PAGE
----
Your guide to Mersea Island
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What was author Margery Allingham's connection to Mersea Island?

What was author Margery Allingham's connection to Mersea Island?

Margery Allingham's first published novel, Blackkerchief Dick, was set on Mersea Island, where her family spent many holidays. England's easternmost inhabited island, Mersea Island is a few hundred yards off the Essex coast, about 7 miles from Colchester.

In the 1920s, the island was a popular destination for Londoners. One house (now the sailing club) was jokingly known as "Journey's End" because the journey from London took so long in the days before motorways and bypasses. The island is reached by a causeway, which is underwater for an hour or so at high tide.

Margery and her family spent the summer holidays of 1921 at a house in Seaview Avenue, West Mersea. During 3-13 August, they held a series of table-turning sessions. Some of the participants claimed to have contacted the spirits of smugglers who had lived in Mersea in the late seventeenth century. This inspired seventeen-year-old Margery to write Blackkerchief Dick, a historical novel about Essex smugglers. She completed the book in April 1922, and it was published by Hodder and Stoughton the following year. A review in the Bookman of October 1923 praised it as a “thoroughly entertaining” story, written “with an ease and finish given to few young writers.” In later life, Margery was embarrassed by the book, and did not wish it to be republished.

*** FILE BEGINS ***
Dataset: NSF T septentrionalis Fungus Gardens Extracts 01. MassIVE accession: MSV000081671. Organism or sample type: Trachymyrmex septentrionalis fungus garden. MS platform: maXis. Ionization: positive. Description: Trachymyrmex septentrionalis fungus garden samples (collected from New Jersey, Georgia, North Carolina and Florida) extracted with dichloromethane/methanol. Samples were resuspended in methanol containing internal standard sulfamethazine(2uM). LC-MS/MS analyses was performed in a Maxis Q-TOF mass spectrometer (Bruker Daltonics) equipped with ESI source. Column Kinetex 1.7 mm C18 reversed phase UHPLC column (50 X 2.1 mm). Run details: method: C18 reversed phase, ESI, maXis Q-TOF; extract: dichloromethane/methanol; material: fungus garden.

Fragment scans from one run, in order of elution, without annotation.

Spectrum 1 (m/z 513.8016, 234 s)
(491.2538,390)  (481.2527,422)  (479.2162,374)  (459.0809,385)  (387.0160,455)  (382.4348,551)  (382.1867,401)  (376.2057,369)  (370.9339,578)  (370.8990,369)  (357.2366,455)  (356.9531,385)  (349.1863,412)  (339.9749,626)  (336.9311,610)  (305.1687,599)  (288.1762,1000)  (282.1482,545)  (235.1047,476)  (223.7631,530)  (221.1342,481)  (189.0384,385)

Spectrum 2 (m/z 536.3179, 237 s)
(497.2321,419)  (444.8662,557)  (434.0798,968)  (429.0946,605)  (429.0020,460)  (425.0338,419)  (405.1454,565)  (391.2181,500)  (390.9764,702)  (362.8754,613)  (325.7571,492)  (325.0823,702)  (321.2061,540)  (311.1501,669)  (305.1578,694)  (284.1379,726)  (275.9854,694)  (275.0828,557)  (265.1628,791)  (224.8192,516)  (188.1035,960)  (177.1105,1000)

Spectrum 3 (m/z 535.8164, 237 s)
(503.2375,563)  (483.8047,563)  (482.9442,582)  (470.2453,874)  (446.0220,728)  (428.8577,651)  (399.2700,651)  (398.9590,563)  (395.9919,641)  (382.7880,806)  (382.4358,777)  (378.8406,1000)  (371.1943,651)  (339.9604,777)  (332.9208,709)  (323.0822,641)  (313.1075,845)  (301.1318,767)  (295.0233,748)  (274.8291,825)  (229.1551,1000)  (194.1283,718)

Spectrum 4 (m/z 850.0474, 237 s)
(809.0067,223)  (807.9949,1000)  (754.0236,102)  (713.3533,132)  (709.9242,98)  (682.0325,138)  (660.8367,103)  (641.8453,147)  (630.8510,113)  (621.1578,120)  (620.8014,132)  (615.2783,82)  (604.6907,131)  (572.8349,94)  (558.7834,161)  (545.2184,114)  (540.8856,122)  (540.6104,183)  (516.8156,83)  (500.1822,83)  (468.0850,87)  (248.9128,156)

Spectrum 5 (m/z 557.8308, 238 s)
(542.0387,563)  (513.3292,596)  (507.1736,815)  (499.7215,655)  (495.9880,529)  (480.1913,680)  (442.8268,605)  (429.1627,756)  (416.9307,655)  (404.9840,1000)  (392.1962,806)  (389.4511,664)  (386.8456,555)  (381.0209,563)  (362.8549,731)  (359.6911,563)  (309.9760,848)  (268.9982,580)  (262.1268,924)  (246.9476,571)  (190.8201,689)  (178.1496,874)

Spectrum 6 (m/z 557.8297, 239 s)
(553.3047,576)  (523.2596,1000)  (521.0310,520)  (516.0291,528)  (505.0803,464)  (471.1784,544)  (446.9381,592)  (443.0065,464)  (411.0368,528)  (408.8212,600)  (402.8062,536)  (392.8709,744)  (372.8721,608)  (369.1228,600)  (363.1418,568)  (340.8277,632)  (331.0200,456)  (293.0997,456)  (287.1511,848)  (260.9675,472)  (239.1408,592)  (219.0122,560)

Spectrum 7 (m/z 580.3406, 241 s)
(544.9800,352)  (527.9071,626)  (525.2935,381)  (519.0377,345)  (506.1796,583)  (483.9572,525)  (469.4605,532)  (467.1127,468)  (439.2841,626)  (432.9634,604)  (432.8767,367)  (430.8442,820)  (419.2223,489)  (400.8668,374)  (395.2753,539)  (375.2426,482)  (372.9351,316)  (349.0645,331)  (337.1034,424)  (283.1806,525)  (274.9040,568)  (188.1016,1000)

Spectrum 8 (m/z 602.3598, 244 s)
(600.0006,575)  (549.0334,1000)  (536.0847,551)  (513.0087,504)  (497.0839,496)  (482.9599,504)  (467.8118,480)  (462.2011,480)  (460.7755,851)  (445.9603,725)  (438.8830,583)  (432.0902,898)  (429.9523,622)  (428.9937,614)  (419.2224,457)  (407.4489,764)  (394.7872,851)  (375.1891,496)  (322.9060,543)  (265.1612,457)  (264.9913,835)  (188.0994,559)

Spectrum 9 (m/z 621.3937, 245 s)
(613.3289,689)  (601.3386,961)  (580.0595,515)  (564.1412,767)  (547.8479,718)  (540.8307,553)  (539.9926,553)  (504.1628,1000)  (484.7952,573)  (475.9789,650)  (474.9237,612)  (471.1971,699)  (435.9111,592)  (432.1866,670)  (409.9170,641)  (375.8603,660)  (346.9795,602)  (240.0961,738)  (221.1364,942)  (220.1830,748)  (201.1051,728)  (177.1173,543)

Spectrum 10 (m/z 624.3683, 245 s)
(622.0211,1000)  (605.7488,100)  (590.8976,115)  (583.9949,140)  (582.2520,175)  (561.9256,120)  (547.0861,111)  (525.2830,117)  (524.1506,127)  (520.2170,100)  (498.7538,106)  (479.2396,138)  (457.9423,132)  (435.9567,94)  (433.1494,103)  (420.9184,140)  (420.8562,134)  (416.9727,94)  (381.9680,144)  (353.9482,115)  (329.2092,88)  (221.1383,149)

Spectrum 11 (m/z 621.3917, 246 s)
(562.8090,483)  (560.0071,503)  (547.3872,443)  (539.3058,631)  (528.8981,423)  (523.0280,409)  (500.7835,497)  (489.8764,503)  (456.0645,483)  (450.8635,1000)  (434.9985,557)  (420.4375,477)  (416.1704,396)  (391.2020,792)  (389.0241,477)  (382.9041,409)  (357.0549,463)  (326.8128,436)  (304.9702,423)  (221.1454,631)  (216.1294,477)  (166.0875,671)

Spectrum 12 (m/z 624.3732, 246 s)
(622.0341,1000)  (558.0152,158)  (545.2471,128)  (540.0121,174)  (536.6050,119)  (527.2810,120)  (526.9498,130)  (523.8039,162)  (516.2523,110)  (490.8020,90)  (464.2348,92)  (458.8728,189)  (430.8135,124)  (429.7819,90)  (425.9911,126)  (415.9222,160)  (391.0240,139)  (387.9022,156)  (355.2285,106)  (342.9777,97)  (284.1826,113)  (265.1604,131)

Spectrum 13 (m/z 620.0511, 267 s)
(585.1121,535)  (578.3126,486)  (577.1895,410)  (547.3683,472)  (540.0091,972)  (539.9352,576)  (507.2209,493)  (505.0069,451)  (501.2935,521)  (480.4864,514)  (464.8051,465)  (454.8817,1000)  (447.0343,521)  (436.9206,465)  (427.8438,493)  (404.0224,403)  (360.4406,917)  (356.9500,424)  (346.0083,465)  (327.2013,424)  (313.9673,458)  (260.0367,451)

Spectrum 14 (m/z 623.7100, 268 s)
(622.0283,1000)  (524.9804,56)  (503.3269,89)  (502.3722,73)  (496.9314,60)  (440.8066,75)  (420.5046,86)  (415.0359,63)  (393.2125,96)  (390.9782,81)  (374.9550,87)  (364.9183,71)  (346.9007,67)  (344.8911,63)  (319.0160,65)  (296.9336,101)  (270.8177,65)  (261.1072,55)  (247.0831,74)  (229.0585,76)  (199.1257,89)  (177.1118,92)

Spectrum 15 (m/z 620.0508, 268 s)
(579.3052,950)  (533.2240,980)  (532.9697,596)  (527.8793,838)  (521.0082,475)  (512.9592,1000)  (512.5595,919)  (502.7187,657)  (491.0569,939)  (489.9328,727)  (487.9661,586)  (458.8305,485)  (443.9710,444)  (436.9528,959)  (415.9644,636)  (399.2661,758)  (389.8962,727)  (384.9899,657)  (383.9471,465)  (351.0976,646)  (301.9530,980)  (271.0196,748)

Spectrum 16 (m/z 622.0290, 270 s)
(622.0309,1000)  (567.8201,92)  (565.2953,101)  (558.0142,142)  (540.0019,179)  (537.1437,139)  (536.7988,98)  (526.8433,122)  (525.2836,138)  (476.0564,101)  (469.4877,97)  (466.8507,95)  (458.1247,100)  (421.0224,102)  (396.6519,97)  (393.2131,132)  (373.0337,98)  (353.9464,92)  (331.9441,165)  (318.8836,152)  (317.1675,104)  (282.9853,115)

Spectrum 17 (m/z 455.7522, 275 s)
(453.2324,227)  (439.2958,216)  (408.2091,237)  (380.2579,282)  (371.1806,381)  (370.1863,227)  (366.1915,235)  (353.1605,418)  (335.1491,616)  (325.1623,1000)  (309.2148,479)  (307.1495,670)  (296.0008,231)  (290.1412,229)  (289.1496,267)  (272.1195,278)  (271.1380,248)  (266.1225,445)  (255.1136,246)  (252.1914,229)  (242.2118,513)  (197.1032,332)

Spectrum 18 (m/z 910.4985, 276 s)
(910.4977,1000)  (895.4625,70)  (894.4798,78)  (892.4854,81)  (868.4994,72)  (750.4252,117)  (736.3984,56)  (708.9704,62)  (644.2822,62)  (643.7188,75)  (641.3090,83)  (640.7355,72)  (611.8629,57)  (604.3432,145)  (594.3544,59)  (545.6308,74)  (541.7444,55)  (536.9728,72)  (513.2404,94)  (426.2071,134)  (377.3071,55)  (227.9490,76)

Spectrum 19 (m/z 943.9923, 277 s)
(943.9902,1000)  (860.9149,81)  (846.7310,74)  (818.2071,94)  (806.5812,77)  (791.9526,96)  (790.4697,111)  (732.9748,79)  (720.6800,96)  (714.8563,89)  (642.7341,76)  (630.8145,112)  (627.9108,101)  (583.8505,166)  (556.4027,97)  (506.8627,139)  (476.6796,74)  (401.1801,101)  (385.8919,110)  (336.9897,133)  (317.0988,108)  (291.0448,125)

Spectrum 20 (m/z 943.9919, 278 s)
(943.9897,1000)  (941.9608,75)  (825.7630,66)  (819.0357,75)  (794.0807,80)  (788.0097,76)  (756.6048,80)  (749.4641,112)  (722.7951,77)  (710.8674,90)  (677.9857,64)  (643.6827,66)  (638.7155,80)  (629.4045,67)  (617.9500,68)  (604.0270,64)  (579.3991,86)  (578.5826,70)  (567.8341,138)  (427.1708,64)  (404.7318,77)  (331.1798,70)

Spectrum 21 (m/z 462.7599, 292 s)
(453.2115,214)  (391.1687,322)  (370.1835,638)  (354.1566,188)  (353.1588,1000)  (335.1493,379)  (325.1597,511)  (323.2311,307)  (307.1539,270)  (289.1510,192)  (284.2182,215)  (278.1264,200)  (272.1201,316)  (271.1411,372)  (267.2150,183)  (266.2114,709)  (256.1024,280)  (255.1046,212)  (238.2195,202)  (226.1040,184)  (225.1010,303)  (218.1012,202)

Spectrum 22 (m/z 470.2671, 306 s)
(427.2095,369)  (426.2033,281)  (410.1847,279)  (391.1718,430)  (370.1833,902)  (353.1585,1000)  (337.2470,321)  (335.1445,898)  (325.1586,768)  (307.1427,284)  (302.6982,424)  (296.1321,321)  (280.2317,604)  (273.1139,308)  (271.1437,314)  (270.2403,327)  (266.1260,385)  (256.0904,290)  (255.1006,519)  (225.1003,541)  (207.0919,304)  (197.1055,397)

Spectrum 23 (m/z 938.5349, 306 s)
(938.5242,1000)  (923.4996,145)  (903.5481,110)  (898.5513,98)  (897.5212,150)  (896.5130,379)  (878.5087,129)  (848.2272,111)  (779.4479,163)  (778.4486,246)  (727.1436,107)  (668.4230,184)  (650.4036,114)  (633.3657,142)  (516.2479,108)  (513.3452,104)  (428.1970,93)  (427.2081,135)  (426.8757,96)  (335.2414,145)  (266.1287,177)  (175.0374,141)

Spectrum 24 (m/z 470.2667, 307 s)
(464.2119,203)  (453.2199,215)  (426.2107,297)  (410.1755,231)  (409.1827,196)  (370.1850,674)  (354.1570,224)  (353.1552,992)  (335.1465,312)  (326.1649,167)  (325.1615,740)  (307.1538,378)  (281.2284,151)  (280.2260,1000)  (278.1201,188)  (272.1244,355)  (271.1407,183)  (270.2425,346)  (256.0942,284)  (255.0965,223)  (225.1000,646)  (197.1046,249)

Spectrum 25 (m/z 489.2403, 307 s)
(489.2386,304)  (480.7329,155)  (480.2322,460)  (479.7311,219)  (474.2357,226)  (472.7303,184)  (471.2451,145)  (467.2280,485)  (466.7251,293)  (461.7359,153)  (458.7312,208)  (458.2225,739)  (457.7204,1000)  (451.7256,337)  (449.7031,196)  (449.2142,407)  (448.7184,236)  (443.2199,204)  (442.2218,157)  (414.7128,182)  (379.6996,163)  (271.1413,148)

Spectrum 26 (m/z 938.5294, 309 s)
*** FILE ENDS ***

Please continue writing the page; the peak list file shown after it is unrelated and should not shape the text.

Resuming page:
Mersea also provides the setting for Mystery Mile, a Campion adventure published in 1930. Margery disguised the location as Suffolk, but the island is easily recognisable. The novel's dramatic climax takes place in the saltmarshes near the island.

From Mersea, Margery sailed with Pip and her brother Philip to nearby Tollesbury, which provided the setting for her ghost story, "The Sexton's Wife" (published in The Allingham Minibus) as well as scenes in Cargo of Eagles and The Tiger in the Smoke.

*Information from The Margery Allingham Society, to visit their page please click here.

This post has been categorised under: History.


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